The preacher, the bees and expanded vocabularies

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This past Sunday Brother Robbie Caldwell preached his last sermon as pastor at New Harmony Baptist Church. He is retirin’ after more than fifty years as a pastor; twenty-six of those at New Harmony. He is not leavin’ New Harmony Baptist Church, just retirin’ as our pastor. I have had the privilege of travelin’ with him on three different continents and can say I’ve never met a finer man. I wrote this story about him more than 20 years ago, and it is one of my favorites and yes, it is true.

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You know, there’s nothin’ better than a mouthful of honey. I mean straight out of the hive. Unfortunately, most people don’t get the chance to enjoy it like that, but I do.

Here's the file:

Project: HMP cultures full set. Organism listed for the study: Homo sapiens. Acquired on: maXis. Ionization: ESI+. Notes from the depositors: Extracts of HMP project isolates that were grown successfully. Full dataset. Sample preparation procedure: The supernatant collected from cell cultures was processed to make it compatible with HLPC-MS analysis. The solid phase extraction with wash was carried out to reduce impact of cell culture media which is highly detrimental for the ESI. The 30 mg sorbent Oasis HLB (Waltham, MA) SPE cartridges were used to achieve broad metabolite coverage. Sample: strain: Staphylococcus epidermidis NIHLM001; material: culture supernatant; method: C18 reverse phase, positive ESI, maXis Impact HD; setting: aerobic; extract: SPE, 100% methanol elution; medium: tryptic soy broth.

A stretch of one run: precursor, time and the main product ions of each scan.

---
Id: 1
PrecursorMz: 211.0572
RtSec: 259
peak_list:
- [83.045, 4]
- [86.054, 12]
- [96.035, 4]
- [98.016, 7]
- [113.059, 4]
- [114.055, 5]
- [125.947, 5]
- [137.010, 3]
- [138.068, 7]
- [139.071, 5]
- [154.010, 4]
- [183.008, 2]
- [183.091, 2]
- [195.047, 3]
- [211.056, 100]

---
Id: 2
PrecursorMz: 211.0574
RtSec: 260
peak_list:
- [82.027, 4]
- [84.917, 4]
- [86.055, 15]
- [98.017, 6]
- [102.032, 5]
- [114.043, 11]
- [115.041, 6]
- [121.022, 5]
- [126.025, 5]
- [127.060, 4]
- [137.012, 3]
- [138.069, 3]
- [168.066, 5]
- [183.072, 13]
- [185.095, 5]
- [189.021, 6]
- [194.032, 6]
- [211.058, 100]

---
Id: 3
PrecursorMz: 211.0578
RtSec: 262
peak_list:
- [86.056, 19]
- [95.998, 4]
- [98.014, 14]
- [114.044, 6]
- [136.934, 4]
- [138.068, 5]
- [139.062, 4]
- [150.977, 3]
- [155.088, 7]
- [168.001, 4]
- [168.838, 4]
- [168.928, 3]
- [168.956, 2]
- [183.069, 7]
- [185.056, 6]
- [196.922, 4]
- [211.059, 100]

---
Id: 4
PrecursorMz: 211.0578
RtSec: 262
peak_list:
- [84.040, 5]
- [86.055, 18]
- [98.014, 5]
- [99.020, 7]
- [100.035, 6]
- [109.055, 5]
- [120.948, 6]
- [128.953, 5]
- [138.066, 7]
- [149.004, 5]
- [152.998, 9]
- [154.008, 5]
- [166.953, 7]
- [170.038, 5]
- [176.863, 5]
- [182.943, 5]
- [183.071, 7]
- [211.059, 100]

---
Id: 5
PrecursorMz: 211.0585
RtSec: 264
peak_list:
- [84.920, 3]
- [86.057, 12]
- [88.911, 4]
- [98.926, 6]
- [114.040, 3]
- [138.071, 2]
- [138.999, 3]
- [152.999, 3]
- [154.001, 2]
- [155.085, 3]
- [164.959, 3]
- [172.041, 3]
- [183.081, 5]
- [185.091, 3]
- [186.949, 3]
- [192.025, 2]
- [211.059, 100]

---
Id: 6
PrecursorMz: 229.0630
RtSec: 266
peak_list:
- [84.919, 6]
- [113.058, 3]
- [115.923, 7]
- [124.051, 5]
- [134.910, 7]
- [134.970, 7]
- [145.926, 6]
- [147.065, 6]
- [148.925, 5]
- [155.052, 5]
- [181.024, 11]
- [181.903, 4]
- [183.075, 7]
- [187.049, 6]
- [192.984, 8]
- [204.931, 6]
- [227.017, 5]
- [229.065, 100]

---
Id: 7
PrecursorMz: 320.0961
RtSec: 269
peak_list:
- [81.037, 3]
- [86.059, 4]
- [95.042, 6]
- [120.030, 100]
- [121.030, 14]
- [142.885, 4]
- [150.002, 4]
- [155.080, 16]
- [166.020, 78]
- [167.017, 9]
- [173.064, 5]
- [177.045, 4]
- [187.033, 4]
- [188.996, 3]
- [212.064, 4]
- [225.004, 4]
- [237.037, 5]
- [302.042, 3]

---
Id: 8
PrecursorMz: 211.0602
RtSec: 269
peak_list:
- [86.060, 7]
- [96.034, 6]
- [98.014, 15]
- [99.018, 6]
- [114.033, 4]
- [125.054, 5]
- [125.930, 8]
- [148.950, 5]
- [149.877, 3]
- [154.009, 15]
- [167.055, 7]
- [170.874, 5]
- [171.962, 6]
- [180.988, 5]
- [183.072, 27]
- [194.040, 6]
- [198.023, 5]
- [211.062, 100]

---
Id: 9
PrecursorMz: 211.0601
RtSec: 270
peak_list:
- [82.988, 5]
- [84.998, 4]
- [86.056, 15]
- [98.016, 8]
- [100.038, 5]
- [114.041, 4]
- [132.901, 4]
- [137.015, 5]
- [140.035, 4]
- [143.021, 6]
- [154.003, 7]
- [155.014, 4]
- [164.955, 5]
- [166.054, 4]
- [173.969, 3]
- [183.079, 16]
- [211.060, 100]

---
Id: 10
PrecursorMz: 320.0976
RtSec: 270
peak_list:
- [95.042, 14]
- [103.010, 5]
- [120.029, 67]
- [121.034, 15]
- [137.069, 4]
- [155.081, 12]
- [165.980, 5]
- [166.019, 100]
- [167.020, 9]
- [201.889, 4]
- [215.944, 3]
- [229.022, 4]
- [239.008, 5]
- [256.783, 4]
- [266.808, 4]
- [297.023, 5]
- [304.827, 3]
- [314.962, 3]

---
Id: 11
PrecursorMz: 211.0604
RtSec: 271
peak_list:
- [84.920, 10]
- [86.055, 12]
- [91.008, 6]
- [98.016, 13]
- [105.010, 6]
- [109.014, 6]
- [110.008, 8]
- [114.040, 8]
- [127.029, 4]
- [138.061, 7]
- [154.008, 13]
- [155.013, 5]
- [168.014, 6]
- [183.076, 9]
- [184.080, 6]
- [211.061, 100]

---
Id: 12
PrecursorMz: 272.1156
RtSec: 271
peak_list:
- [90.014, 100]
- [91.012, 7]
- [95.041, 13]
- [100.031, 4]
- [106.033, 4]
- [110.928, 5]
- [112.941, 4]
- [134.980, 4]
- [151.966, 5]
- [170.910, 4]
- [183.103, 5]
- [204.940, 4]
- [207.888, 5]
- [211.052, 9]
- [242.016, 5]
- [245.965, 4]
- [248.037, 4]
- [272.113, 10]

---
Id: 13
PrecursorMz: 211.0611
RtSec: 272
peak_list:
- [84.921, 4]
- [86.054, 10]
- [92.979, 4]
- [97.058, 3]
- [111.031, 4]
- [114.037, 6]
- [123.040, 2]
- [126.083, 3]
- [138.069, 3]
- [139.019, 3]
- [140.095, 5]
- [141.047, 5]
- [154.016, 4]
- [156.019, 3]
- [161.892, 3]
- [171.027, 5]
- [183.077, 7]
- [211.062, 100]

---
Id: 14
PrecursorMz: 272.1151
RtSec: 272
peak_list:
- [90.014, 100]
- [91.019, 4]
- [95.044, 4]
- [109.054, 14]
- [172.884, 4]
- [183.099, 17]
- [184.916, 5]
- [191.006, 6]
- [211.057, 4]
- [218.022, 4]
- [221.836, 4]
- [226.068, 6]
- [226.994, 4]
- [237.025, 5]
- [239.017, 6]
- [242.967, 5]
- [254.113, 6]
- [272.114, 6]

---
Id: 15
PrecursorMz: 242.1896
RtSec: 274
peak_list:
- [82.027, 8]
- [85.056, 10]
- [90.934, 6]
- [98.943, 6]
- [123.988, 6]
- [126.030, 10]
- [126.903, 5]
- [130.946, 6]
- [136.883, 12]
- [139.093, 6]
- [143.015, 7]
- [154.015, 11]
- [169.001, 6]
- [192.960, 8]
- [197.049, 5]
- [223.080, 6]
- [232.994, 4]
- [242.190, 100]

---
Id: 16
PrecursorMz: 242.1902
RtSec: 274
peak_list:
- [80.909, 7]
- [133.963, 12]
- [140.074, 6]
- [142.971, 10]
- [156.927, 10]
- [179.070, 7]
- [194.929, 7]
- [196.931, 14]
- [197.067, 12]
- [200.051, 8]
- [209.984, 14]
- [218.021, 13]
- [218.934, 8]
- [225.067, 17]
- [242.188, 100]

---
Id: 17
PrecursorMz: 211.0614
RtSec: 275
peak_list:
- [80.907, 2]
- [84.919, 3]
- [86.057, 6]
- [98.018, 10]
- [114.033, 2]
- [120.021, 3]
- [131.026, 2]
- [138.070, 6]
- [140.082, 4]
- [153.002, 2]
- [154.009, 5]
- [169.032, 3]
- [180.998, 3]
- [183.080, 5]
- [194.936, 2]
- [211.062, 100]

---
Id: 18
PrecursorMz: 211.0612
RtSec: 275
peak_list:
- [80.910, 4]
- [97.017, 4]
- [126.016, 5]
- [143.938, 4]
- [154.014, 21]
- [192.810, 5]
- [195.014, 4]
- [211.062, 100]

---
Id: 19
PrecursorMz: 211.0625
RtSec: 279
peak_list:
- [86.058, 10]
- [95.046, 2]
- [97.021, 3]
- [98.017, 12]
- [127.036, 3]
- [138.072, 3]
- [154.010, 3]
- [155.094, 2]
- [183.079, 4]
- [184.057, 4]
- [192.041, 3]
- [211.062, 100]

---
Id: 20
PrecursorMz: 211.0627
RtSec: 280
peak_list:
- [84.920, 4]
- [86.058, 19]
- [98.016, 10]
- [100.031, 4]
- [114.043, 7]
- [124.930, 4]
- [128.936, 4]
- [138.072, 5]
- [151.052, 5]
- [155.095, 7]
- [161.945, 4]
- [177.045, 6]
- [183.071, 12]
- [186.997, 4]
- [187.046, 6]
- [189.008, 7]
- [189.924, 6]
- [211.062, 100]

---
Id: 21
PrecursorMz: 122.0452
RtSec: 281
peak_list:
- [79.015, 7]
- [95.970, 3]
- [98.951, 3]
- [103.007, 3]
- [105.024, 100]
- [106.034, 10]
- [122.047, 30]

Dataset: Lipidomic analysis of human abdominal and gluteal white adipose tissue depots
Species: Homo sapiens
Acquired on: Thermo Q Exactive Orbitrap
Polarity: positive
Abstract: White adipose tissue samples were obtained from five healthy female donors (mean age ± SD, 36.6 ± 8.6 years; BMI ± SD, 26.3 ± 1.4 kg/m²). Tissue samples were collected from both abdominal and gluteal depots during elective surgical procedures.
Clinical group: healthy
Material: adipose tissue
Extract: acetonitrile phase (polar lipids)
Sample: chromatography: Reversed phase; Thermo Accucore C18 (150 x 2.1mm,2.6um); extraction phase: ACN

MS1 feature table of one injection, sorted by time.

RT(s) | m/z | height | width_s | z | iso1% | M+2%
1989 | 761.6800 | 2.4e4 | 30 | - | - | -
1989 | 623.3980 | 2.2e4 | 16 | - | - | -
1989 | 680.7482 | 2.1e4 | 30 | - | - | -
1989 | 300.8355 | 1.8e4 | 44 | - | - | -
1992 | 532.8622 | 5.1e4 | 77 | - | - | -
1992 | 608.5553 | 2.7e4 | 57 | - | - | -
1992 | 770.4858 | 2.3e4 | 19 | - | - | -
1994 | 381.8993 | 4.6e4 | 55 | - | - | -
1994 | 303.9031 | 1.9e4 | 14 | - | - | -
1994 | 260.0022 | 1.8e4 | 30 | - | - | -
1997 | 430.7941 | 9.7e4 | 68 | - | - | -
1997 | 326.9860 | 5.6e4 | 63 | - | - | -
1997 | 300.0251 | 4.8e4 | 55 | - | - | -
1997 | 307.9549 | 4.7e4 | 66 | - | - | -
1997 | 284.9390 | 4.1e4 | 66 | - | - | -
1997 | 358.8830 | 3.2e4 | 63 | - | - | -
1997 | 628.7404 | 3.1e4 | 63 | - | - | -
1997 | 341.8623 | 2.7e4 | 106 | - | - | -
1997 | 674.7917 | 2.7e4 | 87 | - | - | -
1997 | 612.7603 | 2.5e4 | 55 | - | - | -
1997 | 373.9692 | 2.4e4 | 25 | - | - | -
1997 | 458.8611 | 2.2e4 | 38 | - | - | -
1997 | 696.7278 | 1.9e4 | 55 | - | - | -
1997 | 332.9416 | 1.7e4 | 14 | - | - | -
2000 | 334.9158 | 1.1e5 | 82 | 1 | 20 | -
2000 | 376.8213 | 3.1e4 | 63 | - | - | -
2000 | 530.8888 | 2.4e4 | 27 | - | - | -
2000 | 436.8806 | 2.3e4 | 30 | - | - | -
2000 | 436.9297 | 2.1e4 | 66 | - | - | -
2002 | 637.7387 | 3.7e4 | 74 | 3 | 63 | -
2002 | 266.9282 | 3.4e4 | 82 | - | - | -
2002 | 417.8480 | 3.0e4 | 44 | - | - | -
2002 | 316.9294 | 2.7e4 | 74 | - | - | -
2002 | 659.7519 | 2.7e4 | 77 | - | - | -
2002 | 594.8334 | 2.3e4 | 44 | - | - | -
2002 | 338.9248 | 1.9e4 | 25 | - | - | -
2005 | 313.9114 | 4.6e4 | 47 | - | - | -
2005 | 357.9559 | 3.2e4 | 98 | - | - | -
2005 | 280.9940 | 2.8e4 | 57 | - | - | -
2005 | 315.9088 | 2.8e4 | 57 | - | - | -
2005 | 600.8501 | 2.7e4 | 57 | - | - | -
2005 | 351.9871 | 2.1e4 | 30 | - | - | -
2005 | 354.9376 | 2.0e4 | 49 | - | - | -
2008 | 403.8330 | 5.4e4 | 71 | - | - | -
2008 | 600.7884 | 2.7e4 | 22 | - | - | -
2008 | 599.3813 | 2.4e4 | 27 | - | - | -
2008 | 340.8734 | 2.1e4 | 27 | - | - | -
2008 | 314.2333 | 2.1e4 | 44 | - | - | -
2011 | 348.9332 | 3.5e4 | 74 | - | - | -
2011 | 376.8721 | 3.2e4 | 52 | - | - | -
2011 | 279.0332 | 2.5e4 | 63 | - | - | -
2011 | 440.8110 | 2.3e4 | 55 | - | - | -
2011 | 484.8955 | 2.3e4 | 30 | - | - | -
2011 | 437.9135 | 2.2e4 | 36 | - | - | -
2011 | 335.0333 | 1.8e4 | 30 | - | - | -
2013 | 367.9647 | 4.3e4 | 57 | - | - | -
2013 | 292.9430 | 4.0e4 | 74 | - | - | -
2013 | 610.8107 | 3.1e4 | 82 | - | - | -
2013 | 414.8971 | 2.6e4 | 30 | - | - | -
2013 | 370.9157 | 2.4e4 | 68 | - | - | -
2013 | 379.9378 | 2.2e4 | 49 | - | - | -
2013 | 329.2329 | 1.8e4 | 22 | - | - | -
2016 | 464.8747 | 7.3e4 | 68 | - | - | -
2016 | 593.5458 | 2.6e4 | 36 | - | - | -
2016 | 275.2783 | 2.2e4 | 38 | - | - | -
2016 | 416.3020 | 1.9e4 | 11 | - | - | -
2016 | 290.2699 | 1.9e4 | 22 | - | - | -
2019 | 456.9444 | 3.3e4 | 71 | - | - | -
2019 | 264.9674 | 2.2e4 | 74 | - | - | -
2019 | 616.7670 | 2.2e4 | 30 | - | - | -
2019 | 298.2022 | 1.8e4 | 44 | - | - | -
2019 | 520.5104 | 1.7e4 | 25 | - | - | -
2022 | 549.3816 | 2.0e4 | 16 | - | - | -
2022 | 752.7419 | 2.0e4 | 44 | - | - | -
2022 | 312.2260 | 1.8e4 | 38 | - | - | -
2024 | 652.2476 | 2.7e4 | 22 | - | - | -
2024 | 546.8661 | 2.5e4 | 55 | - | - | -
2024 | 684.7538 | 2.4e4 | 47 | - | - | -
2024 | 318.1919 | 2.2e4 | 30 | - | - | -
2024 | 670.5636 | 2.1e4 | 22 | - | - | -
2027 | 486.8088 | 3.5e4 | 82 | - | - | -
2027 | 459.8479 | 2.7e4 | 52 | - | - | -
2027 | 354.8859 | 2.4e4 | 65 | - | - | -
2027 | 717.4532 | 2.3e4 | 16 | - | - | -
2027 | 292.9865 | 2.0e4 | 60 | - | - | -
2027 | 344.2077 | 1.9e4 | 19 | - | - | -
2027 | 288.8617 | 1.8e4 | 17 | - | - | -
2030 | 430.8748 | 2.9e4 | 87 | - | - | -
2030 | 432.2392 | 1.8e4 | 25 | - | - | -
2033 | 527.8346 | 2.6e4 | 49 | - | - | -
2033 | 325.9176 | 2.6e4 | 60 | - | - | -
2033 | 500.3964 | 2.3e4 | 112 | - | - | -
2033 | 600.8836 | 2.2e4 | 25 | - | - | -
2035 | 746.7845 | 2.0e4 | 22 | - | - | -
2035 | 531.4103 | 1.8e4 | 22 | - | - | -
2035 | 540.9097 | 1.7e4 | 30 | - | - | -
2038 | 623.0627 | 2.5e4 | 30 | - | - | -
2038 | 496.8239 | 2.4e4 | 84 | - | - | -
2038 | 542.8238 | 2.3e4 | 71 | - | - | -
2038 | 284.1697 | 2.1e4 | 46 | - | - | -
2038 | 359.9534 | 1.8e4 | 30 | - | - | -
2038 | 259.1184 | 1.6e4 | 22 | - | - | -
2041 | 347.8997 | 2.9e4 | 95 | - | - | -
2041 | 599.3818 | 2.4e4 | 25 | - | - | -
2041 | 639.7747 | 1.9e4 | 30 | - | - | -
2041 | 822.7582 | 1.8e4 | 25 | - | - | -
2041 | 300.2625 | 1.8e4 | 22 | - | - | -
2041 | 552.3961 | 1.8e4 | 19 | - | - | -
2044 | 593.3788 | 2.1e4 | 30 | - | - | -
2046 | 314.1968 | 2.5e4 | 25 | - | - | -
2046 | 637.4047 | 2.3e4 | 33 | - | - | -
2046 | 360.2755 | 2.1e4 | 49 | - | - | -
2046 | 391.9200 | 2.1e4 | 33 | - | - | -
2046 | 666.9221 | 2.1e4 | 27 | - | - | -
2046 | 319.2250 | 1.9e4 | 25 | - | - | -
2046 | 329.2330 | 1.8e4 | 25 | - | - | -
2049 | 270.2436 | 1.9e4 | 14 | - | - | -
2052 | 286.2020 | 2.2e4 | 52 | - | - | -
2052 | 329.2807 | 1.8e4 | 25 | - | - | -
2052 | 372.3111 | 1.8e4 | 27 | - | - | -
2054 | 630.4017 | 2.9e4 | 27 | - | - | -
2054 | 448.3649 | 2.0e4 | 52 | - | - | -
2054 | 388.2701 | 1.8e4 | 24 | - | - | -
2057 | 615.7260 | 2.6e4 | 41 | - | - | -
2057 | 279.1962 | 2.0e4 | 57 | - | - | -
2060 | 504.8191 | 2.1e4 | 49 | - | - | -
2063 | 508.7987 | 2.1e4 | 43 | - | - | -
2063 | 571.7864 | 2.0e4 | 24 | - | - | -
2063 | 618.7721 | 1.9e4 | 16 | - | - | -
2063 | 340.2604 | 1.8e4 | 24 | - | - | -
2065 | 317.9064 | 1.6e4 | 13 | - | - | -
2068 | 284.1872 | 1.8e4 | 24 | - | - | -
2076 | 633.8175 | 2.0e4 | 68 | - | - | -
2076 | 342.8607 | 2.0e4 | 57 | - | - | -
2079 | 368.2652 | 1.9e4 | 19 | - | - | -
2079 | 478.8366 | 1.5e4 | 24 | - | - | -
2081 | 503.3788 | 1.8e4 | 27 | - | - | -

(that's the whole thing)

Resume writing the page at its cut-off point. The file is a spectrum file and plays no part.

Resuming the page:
No, I don’t raise bees, but I have a few friends that do. When it’s time to rob the hives, they call me to help. Well, actually I call them.

New Harmony’s Kevin and Don Ferrell, and Brother Robbie Caldwell, our preacher, have bee hives scattered all over New Harmony and Mount Sylvan. When it’s time to rob them, I start callin’.

“When are you goin’ to rob the hives?” I asked Kevin Ferrell.

“Why do you want to know?” he asked back.

“So I can help.”

“We really don’t need your help,” said Kevin, tryin’ to sound polite.

“Oh, I don’t mind.”

“Uh, well,” he said. “Listen Rusty, if we let you help us, do you promise not to eat as much honey as you did the last time?”

“Who me?”

“Yeah, you.”

“Why Kevin,” I said innocently. “Whatever do you mean?”

“I mean,” said Kevin,” you make Winnie the Pooh look like he’s on a crash diet. You know, we’d like to have a little left to sell.”